Archive for April, 2011
- Start your viewing with the naked eye and look for bright Venus in the east.
- Hold your hand out at arms length (works for kids and adults) and refer to the chart below for degrees, Jupiter will be 10 degrees away to the left and slightly down towards the horizon
- Just above is Mars
- Mercury is about a thumb width down and to the left of Venus. This will be more difficult to see depending on the light pollution in your area and how much you’ve allowed the sun to rise.
- Uranus will be on up and to the right of Venus about 10 degrees away (this will be difficult to see, even with a telescope because it is dim)
- Neptune is 40 degres to the right and a bit up from the horizon from Venus. Neptune is in a darker part of the sky, away from the sunrise but is even dimmer so will be very difficult to see even with a telescope.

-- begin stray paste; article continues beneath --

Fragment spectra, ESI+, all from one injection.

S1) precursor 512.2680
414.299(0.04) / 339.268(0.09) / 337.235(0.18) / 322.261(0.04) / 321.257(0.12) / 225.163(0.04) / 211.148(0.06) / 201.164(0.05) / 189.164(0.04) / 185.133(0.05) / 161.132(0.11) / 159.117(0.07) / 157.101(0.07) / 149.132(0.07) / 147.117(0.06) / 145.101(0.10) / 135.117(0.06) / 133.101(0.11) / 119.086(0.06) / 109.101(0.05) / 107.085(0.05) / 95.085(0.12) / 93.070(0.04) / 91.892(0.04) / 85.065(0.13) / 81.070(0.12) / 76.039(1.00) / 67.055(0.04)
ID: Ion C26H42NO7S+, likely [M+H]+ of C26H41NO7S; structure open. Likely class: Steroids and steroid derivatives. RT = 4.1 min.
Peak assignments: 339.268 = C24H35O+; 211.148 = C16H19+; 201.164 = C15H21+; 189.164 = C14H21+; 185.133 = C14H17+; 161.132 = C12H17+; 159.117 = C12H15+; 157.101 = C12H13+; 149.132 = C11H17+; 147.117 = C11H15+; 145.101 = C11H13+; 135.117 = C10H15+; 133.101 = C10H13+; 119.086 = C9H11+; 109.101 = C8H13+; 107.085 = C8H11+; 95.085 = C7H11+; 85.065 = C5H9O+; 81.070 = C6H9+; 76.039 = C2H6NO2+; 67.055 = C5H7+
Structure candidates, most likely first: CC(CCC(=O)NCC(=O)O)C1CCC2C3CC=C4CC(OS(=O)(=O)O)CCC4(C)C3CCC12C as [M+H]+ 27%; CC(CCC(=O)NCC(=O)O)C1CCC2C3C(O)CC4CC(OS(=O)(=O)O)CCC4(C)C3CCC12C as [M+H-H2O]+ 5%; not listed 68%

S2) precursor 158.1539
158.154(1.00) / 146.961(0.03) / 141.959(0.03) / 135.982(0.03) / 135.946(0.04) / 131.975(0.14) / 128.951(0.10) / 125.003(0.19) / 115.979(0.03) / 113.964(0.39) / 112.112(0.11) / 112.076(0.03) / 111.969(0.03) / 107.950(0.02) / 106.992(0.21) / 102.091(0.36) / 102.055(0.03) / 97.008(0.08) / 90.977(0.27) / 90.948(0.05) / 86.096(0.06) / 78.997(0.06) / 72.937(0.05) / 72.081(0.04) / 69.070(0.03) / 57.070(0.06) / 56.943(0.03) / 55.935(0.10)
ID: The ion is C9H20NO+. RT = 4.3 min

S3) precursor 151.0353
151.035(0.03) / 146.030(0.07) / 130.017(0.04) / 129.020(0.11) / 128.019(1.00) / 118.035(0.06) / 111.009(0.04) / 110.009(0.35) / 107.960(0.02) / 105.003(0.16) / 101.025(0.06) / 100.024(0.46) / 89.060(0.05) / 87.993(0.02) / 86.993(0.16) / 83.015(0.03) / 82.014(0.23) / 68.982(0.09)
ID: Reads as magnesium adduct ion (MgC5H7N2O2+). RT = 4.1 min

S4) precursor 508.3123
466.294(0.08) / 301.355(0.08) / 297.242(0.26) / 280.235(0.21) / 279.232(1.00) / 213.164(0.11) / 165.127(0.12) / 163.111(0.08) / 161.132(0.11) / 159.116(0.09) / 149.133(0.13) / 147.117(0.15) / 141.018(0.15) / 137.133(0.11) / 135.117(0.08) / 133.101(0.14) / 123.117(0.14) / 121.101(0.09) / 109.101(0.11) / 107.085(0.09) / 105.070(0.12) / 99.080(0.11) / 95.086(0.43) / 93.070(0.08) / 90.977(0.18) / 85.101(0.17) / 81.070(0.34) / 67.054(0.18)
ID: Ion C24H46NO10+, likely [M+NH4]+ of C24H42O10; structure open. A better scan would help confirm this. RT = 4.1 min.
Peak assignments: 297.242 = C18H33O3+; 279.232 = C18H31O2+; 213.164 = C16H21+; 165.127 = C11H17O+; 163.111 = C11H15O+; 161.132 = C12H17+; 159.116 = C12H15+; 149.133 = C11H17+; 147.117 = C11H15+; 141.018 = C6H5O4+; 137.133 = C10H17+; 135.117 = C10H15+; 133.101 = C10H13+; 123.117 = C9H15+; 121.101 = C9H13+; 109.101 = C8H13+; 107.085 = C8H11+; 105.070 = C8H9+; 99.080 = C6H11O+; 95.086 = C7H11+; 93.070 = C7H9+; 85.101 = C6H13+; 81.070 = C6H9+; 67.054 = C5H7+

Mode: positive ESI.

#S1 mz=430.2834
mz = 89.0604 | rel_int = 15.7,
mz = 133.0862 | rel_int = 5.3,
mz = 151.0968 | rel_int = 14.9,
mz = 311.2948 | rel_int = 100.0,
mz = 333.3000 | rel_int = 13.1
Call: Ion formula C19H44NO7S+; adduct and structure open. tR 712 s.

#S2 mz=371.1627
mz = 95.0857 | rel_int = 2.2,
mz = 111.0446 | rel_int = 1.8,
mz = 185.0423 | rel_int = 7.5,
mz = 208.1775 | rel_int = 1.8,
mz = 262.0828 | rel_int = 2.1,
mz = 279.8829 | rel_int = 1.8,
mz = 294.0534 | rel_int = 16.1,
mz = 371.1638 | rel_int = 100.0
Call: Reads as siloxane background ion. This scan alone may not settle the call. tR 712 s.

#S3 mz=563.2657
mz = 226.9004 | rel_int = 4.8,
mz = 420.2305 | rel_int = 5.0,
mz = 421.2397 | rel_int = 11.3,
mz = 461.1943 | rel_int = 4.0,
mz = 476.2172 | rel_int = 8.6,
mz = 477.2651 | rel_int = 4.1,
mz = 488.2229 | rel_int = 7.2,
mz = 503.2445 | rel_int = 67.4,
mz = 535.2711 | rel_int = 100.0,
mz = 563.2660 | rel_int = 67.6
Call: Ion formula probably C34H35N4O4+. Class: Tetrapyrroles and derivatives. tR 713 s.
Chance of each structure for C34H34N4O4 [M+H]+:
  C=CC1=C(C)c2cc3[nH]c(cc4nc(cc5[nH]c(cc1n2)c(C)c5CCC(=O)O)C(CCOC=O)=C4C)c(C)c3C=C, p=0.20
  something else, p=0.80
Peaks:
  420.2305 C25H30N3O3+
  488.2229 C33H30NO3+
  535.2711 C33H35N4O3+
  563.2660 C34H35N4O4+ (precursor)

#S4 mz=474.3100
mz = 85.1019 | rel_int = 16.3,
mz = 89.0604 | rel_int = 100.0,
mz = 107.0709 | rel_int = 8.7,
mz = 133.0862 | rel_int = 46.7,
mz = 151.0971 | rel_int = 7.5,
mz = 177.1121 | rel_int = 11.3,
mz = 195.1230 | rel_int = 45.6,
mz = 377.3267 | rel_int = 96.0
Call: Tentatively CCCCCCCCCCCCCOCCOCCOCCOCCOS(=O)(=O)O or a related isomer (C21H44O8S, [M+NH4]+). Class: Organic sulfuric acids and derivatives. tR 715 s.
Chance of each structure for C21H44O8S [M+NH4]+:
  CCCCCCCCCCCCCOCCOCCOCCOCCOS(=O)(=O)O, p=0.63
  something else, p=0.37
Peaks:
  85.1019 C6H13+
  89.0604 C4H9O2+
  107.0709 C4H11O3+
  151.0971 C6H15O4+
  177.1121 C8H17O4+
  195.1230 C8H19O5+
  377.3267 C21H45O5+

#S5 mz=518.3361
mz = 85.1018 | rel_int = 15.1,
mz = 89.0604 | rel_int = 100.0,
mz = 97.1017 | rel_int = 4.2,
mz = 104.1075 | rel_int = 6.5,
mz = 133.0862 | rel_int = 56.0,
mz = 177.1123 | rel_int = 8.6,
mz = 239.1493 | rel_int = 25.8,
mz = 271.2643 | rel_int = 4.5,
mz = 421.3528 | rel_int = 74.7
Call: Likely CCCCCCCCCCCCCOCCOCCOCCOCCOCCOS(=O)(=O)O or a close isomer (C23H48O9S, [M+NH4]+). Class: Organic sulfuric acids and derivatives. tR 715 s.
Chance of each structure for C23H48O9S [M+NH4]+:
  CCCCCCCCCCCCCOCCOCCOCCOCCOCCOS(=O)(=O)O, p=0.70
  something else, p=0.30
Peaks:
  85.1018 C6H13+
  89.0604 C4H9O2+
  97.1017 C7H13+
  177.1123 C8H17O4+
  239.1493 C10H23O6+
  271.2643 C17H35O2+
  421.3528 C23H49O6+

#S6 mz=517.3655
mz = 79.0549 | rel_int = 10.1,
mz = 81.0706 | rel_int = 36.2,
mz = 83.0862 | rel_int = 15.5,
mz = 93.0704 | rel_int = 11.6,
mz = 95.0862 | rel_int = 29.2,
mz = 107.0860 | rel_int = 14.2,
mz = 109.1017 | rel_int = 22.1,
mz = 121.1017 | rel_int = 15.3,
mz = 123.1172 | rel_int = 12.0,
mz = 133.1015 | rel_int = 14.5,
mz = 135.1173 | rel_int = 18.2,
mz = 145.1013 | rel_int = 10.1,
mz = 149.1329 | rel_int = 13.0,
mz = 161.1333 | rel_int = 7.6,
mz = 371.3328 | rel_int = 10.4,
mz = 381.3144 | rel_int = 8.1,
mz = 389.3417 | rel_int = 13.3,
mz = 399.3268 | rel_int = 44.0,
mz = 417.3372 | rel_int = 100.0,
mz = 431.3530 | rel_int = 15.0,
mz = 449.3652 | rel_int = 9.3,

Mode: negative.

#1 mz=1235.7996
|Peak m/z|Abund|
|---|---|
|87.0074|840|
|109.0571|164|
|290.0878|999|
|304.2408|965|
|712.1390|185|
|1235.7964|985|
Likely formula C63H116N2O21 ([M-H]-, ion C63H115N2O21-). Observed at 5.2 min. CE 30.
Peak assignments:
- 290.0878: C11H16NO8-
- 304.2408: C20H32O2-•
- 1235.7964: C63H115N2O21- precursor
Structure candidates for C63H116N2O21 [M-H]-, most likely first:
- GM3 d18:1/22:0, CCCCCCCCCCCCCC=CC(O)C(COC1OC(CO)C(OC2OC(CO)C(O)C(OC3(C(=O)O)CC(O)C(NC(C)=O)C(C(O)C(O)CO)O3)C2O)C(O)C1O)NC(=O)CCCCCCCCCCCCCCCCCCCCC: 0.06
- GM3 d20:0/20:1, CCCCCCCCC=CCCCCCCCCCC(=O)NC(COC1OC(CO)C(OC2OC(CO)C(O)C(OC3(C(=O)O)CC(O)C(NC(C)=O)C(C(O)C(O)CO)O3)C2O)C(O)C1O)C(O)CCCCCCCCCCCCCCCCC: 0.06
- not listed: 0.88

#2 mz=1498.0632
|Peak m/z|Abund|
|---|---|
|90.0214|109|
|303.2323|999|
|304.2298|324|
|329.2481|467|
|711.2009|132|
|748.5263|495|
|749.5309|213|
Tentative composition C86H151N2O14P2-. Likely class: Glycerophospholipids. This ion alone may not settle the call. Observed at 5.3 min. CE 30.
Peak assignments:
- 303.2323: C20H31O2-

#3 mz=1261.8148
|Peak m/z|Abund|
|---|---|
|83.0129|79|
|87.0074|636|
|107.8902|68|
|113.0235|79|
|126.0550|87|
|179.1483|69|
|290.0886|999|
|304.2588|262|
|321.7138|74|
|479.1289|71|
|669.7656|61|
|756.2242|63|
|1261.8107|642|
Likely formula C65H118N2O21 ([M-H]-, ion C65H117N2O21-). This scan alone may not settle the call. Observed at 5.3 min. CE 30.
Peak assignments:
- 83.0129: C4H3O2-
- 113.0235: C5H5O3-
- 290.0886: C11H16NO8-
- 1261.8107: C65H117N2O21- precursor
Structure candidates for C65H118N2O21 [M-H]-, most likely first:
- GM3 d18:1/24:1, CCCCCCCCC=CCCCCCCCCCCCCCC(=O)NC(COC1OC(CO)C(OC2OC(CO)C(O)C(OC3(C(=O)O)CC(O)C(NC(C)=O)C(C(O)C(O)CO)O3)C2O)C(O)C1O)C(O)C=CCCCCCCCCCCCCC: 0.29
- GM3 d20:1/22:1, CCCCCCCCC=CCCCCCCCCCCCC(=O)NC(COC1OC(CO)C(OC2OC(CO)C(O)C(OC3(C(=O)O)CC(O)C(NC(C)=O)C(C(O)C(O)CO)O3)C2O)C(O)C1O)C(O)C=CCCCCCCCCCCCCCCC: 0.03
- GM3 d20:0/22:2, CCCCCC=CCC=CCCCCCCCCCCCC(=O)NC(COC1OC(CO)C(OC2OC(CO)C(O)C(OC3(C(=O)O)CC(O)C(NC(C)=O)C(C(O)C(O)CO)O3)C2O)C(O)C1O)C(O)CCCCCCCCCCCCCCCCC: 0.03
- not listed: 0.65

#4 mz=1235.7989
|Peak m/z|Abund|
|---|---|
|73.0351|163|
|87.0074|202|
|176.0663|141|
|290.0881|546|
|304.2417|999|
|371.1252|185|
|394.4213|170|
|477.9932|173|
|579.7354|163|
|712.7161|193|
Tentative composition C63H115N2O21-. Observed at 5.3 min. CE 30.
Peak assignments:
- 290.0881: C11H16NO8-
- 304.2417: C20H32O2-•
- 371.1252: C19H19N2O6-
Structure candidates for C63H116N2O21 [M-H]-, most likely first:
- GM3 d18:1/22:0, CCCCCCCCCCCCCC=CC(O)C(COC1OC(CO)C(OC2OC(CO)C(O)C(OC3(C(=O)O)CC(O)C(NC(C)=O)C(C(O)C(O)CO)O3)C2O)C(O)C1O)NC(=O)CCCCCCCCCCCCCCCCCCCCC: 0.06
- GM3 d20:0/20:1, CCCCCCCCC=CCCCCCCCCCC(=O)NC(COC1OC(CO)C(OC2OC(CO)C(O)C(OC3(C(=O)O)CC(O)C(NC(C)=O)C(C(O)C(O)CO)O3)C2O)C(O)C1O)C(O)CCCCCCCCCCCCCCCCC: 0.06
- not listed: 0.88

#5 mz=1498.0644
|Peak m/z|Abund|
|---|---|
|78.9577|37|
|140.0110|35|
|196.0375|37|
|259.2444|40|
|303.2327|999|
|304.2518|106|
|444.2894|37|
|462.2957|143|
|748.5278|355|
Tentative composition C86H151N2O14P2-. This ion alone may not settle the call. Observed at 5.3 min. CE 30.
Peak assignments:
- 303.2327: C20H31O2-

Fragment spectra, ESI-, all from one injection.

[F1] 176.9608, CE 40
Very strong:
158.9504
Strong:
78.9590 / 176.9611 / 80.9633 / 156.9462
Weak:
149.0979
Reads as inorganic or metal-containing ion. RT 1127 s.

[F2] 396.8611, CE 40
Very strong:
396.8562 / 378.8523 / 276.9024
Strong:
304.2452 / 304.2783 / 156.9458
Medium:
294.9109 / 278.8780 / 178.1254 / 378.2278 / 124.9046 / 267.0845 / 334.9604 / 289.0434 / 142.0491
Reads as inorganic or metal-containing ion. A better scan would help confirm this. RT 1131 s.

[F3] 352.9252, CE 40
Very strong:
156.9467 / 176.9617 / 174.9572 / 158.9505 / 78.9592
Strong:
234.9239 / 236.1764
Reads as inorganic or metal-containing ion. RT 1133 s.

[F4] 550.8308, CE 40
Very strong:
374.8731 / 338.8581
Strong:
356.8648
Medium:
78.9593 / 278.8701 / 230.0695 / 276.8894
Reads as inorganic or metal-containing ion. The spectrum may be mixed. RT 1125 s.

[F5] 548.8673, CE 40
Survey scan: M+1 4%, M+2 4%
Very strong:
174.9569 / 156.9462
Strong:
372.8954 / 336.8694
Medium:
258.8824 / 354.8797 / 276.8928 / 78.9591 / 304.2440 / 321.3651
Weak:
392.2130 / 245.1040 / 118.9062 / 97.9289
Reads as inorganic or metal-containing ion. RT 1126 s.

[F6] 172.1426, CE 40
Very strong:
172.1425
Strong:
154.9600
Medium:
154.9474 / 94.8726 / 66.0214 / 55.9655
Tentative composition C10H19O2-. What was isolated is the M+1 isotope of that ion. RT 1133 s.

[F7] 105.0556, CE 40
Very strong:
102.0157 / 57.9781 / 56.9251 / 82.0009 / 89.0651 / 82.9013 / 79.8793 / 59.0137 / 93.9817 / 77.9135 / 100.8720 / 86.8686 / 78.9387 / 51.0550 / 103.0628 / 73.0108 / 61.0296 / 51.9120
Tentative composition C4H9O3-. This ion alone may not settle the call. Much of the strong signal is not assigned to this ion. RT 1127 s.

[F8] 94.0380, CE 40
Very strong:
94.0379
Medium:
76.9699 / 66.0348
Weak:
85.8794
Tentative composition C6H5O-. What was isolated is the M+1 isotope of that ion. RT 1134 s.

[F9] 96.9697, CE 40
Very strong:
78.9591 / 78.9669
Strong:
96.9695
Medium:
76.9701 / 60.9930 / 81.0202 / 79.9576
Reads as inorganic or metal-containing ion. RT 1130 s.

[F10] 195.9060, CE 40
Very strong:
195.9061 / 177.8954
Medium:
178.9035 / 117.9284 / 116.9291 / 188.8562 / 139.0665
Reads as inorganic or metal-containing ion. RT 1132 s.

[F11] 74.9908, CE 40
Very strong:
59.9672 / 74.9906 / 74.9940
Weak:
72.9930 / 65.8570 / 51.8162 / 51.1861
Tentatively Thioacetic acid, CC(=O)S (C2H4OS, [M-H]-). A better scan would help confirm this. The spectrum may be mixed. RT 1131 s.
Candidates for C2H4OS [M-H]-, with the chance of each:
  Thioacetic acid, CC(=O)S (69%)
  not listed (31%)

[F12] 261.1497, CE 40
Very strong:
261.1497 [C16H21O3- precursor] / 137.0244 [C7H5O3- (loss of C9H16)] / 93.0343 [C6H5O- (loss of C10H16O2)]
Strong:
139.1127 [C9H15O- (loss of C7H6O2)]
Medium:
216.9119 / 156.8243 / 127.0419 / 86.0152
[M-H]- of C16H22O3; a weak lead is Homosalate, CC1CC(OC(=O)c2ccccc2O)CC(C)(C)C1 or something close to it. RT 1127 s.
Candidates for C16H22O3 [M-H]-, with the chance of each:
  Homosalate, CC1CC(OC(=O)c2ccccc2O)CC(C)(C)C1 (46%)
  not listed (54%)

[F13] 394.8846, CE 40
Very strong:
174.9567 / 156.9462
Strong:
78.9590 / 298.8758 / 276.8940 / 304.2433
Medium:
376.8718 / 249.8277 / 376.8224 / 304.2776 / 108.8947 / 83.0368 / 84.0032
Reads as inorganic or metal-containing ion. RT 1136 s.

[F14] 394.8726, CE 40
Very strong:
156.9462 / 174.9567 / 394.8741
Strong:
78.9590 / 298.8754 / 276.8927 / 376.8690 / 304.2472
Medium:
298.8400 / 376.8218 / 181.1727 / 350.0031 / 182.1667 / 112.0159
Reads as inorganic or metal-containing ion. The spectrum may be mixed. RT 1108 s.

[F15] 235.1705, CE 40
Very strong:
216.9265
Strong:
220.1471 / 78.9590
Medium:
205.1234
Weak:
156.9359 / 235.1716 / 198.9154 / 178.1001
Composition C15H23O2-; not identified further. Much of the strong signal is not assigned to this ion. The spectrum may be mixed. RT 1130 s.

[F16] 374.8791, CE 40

- On Saturday morning, the moon will be just above Venus, on Sunday the moon will be just above Mars and Jupiter.
A program developed at NASA’s Wallops Flight Facility will give hands-on flight experiences through the use of NASA sounding rockets and scientific balloons. The Wallops Rocket Academy for Teachers and Students (WRATS) and Wallops Balloon Experience for Educators (WBEE). The WBEE experience culminates with the launch of their payload onboard a NASA scientific balloon from the Columbia Scientific Balloon Facility in Palestine, Texas.
The programs include but in-person opportunities for those near Wallops and virtual ones for those beyond.
Using the Kinect game controller plus a depth camera coupled with the SDK for Windows, this demo shows how the controller can be used to interact with astronomy software like World Wide Telescope. This could be a game changer for planetariums and science museums.